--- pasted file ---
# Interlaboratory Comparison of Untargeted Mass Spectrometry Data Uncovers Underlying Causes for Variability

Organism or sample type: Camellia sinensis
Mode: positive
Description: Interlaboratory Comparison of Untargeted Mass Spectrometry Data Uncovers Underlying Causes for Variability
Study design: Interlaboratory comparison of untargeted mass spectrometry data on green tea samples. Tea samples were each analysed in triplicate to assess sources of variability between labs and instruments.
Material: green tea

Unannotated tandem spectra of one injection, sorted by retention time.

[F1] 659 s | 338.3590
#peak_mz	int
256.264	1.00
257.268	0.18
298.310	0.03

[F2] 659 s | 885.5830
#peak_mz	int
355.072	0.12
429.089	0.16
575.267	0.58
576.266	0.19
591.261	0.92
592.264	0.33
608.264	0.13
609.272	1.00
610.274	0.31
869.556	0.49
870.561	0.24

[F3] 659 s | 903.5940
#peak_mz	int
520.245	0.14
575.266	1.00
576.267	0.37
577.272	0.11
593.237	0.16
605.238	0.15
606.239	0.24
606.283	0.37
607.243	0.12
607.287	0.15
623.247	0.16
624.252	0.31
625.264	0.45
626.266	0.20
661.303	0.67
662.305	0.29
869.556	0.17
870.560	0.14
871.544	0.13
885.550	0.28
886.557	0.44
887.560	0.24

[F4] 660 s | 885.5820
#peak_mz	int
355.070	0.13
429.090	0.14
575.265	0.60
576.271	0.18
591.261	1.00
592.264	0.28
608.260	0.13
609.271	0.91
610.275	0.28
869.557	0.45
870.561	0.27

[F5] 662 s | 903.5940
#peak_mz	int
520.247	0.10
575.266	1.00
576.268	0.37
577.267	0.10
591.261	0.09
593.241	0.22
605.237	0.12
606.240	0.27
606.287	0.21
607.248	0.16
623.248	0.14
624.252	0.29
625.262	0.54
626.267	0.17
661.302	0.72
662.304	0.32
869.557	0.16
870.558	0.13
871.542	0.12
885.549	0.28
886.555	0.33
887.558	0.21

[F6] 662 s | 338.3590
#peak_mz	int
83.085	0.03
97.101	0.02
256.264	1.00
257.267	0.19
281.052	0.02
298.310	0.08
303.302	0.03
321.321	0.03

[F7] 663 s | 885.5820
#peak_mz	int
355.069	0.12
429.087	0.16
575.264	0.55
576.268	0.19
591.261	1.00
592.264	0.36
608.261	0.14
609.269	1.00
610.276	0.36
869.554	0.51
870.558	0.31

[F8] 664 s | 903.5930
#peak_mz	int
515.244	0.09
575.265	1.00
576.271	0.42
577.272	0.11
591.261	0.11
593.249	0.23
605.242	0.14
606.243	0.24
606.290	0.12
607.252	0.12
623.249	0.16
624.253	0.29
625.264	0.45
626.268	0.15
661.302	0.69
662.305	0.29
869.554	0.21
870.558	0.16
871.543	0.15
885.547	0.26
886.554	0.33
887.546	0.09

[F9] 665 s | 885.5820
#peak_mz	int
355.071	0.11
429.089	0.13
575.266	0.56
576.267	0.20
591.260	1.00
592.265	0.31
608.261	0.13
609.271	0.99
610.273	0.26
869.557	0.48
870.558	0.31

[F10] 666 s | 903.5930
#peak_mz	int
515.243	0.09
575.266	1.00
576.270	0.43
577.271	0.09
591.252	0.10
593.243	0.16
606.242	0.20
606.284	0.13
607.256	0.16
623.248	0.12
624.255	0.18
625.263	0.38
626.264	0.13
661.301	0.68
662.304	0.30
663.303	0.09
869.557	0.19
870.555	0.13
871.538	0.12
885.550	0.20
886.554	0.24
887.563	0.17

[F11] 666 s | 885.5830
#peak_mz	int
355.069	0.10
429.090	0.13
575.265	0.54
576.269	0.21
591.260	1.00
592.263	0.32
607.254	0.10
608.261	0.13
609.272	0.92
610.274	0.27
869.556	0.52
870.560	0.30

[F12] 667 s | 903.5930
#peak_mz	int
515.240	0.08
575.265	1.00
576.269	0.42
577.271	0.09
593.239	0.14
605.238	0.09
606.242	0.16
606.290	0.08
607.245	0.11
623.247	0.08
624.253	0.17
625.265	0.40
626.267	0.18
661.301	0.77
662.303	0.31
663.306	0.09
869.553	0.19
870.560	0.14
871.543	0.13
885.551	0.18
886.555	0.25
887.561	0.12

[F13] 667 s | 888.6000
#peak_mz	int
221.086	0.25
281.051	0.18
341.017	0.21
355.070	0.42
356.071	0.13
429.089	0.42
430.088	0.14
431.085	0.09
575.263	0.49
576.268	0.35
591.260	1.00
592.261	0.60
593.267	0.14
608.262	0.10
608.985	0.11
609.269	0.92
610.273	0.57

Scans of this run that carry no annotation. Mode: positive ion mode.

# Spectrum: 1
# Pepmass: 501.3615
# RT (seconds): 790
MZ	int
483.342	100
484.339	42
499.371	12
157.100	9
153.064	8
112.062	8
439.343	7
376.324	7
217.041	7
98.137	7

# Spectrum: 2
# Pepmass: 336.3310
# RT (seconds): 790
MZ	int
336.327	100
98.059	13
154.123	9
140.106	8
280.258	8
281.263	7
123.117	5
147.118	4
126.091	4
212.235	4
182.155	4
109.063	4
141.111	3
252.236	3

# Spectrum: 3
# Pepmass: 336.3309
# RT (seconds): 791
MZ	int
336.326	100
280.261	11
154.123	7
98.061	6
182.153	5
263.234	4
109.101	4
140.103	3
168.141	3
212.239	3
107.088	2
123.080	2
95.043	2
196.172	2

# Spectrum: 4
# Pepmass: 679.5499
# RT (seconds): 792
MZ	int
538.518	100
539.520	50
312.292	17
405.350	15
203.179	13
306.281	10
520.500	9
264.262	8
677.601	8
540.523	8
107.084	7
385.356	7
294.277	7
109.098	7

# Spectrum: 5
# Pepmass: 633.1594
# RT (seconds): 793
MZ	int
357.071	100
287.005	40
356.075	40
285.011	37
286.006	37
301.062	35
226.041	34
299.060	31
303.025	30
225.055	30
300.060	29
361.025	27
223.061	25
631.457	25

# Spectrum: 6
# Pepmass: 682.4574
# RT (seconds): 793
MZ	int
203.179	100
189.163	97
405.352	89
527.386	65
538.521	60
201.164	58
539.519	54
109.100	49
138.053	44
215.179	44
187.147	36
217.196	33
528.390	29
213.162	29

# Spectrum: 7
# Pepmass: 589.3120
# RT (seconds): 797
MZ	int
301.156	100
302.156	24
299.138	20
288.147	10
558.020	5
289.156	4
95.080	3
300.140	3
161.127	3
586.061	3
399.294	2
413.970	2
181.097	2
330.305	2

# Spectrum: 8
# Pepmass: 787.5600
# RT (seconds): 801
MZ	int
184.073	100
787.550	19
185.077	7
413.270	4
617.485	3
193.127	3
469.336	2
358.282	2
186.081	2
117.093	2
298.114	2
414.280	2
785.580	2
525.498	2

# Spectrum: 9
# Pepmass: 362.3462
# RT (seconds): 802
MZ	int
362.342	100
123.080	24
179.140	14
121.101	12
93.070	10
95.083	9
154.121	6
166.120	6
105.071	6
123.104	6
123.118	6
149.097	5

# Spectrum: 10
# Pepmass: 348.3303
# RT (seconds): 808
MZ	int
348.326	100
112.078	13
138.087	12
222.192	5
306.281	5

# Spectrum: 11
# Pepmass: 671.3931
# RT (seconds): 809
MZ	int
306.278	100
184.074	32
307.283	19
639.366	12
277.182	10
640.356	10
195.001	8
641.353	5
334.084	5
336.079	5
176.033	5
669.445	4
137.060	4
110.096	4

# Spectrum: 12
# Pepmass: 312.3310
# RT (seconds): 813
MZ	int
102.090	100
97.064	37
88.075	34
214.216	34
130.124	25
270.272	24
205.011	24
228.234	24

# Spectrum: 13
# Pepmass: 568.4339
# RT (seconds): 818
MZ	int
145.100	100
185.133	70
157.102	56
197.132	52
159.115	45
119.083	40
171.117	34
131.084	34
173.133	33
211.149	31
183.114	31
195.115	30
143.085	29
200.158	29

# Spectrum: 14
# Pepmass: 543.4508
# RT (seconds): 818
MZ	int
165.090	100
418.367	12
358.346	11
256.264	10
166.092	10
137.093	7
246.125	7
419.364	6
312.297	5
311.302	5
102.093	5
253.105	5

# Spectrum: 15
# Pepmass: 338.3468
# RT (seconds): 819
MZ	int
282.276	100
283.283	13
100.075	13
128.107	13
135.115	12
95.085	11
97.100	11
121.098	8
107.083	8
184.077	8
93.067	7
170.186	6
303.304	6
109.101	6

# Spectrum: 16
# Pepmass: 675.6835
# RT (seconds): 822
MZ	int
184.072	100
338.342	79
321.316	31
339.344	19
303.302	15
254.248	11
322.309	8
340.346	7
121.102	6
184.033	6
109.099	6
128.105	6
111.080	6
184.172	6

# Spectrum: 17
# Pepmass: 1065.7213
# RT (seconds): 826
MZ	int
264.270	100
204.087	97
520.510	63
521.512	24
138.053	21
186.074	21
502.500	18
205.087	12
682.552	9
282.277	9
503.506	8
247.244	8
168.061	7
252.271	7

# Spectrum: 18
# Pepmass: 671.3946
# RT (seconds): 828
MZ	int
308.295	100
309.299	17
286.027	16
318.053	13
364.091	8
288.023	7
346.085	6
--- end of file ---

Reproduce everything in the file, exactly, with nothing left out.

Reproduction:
# Interlaboratory Comparison of Untargeted Mass Spectrometry Data Uncovers Underlying Causes for Variability

Organism or sample type: Camellia sinensis
Mode: positive
Description: Interlaboratory Comparison of Untargeted Mass Spectrometry Data Uncovers Underlying Causes for Variability
Study design: Interlaboratory comparison of untargeted mass spectrometry data on green tea samples. Tea samples were each analysed in triplicate to assess sources of variability between labs and instruments.
Material: green tea

Unannotated tandem spectra of one injection, sorted by retention time.

[F1] 659 s | 338.3590
#peak_mz	int
256.264	1.00
257.268	0.18
298.310	0.03

[F2] 659 s | 885.5830
#peak_mz	int
355.072	0.12
429.089	0.16
575.267	0.58
576.266	0.19
591.261	0.92
592.264	0.33
608.264	0.13
609.272	1.00
610.274	0.31
869.556	0.49
870.561	0.24

[F3] 659 s | 903.5940
#peak_mz	int
520.245	0.14
575.266	1.00
576.267	0.37
577.272	0.11
593.237	0.16
605.238	0.15
606.239	0.24
606.283	0.37
607.243	0.12
607.287	0.15
623.247	0.16
624.252	0.31
625.264	0.45
626.266	0.20
661.303	0.67
662.305	0.29
869.556	0.17
870.560	0.14
871.544	0.13
885.550	0.28
886.557	0.44
887.560	0.24

[F4] 660 s | 885.5820
#peak_mz	int
355.070	0.13
429.090	0.14
575.265	0.60
576.271	0.18
591.261	1.00
592.264	0.28
608.260	0.13
609.271	0.91
610.275	0.28
869.557	0.45
870.561	0.27

[F5] 662 s | 903.5940
#peak_mz	int
520.247	0.10
575.266	1.00
576.268	0.37
577.267	0.10
591.261	0.09
593.241	0.22
605.237	0.12
606.240	0.27
606.287	0.21
607.248	0.16
623.248	0.14
624.252	0.29
625.262	0.54
626.267	0.17
661.302	0.72
662.304	0.32
869.557	0.16
870.558	0.13
871.542	0.12
885.549	0.28
886.555	0.33
887.558	0.21

[F6] 662 s | 338.3590
#peak_mz	int
83.085	0.03
97.101	0.02
256.264	1.00
257.267	0.19
281.052	0.02
298.310	0.08
303.302	0.03
321.321	0.03

[F7] 663 s | 885.5820
#peak_mz	int
355.069	0.12
429.087	0.16
575.264	0.55
576.268	0.19
591.261	1.00
592.264	0.36
608.261	0.14
609.269	1.00
610.276	0.36
869.554	0.51
870.558	0.31

[F8] 664 s | 903.5930
#peak_mz	int
515.244	0.09
575.265	1.00
576.271	0.42
577.272	0.11
591.261	0.11
593.249	0.23
605.242	0.14
606.243	0.24
606.290	0.12
607.252	0.12
623.249	0.16
624.253	0.29
625.264	0.45
626.268	0.15
661.302	0.69
662.305	0.29
869.554	0.21
870.558	0.16
871.543	0.15
885.547	0.26
886.554	0.33
887.546	0.09

[F9] 665 s | 885.5820
#peak_mz	int
355.071	0.11
429.089	0.13
575.266	0.56
576.267	0.20
591.260	1.00
592.265	0.31
608.261	0.13
609.271	0.99
610.273	0.26
869.557	0.48
870.558	0.31

[F10] 666 s | 903.5930
#peak_mz	int
515.243	0.09
575.266	1.00
576.270	0.43
577.271	0.09
591.252	0.10
593.243	0.16
606.242	0.20
606.284	0.13
607.256	0.16
623.248	0.12
624.255	0.18
625.263	0.38
626.264	0.13
661.301	0.68
662.304	0.30
663.303	0.09
869.557	0.19
870.555	0.13
871.538	0.12
885.550	0.20
886.554	0.24
887.563	0.17

[F11] 666 s | 885.5830
#peak_mz	int
355.069	0.10
429.090	0.13
575.265	0.54
576.269	0.21
591.260	1.00
592.263	0.32
607.254	0.10
608.261	0.13
609.272	0.92
610.274	0.27
869.556	0.52
870.560	0.30

[F12] 667 s | 903.5930
#peak_mz	int
515.240	0.08
575.265	1.00
576.269	0.42
577.271	0.09
593.239	0.14
605.238	0.09
606.242	0.16
606.290	0.08
607.245	0.11
623.247	0.08
624.253	0.17
625.265	0.40
626.267	0.18
661.301	0.77
662.303	0.31
663.306	0.09
869.553	0.19
870.560	0.14
871.543	0.13
885.551	0.18
886.555	0.25
887.561	0.12

[F13] 667 s | 888.6000
#peak_mz	int
221.086	0.25
281.051	0.18
341.017	0.21
355.070	0.42
356.071	0.13
429.089	0.42
430.088	0.14
431.085	0.09
575.263	0.49
576.268	0.35
591.260	1.00
592.261	0.60
593.267	0.14
608.262	0.10
608.985	0.11
609.269	0.92
610.273	0.57

Scans of this run that carry no annotation. Mode: positive ion mode.

# Spectrum: 1
# Pepmass: 501.3615
# RT (seconds): 790
MZ	int
483.342	100
484.339	42
499.371	12
157.100	9
153.064	8
112.062	8
439.343	7
376.324	7
217.041	7
98.137	7

# Spectrum: 2
# Pepmass: 336.3310
# RT (seconds): 790
MZ	int
336.327	100
98.059	13
154.123	9
140.106	8
280.258	8
281.263	7
123.117	5
147.118	4
126.091	4
212.235	4
182.155	4
109.063	4
141.111	3
252.236	3

# Spectrum: 3
# Pepmass: 336.3309
# RT (seconds): 791
MZ	int
336.326	100
280.261	11
154.123	7
98.061	6
182.153	5
263.234	4
109.101	4
140.103	3
168.141	3
212.239	3
107.088	2
123.080	2
95.043	2
196.172	2

# Spectrum: 4
# Pepmass: 679.5499
# RT (seconds): 792
MZ	int
538.518	100
539.520	50
312.292	17
405.350	15
203.179	13
306.281	10
520.500	9
264.262	8
677.601	8
540.523	8
107.084	7
385.356	7
294.277	7
109.098	7

# Spectrum: 5
# Pepmass: 633.1594
# RT (seconds): 793
MZ	int
357.071	100
287.005	40
356.075	40
285.011	37
286.006	37
301.062	35
226.041	34
299.060	31
303.025	30
225.055	30
300.060	29
361.025	27
223.061	25
631.457	25

# Spectrum: 6
# Pepmass: 682.4574
# RT (seconds): 793
MZ	int
203.179	100
189.163	97
405.352	89
527.386	65
538.521	60
201.164	58
539.519	54
109.100	49
138.053	44
215.179	44
187.147	36
217.196	33
528.390	29
213.162	29

# Spectrum: 7
# Pepmass: 589.3120
# RT (seconds): 797
MZ	int
301.156	100
302.156	24
299.138	20
288.147	10
558.020	5
289.156	4
95.080	3
300.140	3
161.127	3
586.061	3
399.294	2
413.970	2
181.097	2
330.305	2

# Spectrum: 8
# Pepmass: 787.5600
# RT (seconds): 801
MZ	int
184.073	100
787.550	19
185.077	7
413.270	4
617.485	3
193.127	3
469.336	2
358.282	2
186.081	2
117.093	2
298.114	2
414.280	2
785.580	2
525.498	2

# Spectrum: 9
# Pepmass: 362.3462
# RT (seconds): 802
MZ	int
362.342	100
123.080	24
179.140	14
121.101	12
93.070	10
95.083	9
154.121	6
166.120	6
105.071	6
123.104	6
123.118	6
149.097	5

# Spectrum: 10
# Pepmass: 348.3303
# RT (seconds): 808
MZ	int
348.326	100
112.078	13
138.087	12
222.192	5
306.281	5

# Spectrum: 11
# Pepmass: 671.3931
# RT (seconds): 809
MZ	int
306.278	100
184.074	32
307.283	19
639.366	12
277.182	10
640.356	10
195.001	8
641.353	5
334.084	5
336.079	5
176.033	5
669.445	4
137.060	4
110.096	4

# Spectrum: 12
# Pepmass: 312.3310
# RT (seconds): 813
MZ	int
102.090	100
97.064	37
88.075	34
214.216	34
130.124	25
270.272	24
205.011	24
228.234	24

# Spectrum: 13
# Pepmass: 568.4339
# RT (seconds): 818
MZ	int
145.100	100
185.133	70
157.102	56
197.132	52
159.115	45
119.083	40
171.117	34
131.084	34
173.133	33
211.149	31
183.114	31
195.115	30
143.085	29
200.158	29

# Spectrum: 14
# Pepmass: 543.4508
# RT (seconds): 818
MZ	int
165.090	100
418.367	12
358.346	11
256.264	10
166.092	10
137.093	7
246.125	7
419.364	6
312.297	5
311.302	5
102.093	5
253.105	5

# Spectrum: 15
# Pepmass: 338.3468
# RT (seconds): 819
MZ	int
282.276	100
283.283	13
100.075	13
128.107	13
135.115	12
95.085	11
97.100	11
121.098	8
107.083	8
184.077	8
93.067	7
170.186	6
303.304	6
109.101	6

# Spectrum: 16
# Pepmass: 675.6835
# RT (seconds): 822
MZ	int
184.072	100
338.342	79
321.316	31
339.344	19
303.302	15
254.248	11
322.309	8
340.346	7
121.102	6
184.033	6
109.099	6
128.105	6
111.080	6
184.172	6

# Spectrum: 17
# Pepmass: 1065.7213
# RT (seconds): 826
MZ	int
264.270	100
204.087	97
520.510	63
521.512	24
138.053	21
186.074	21
502.500	18
205.087	12
682.552	9
282.277	9
503.506	8
247.244	8
168.061	7
252.271	7

# Spectrum: 18
# Pepmass: 671.3946
# RT (seconds): 828
MZ	int
308.295	100
309.299	17
286.027	16
318.053	13
364.091	8
288.023	7
346.085	6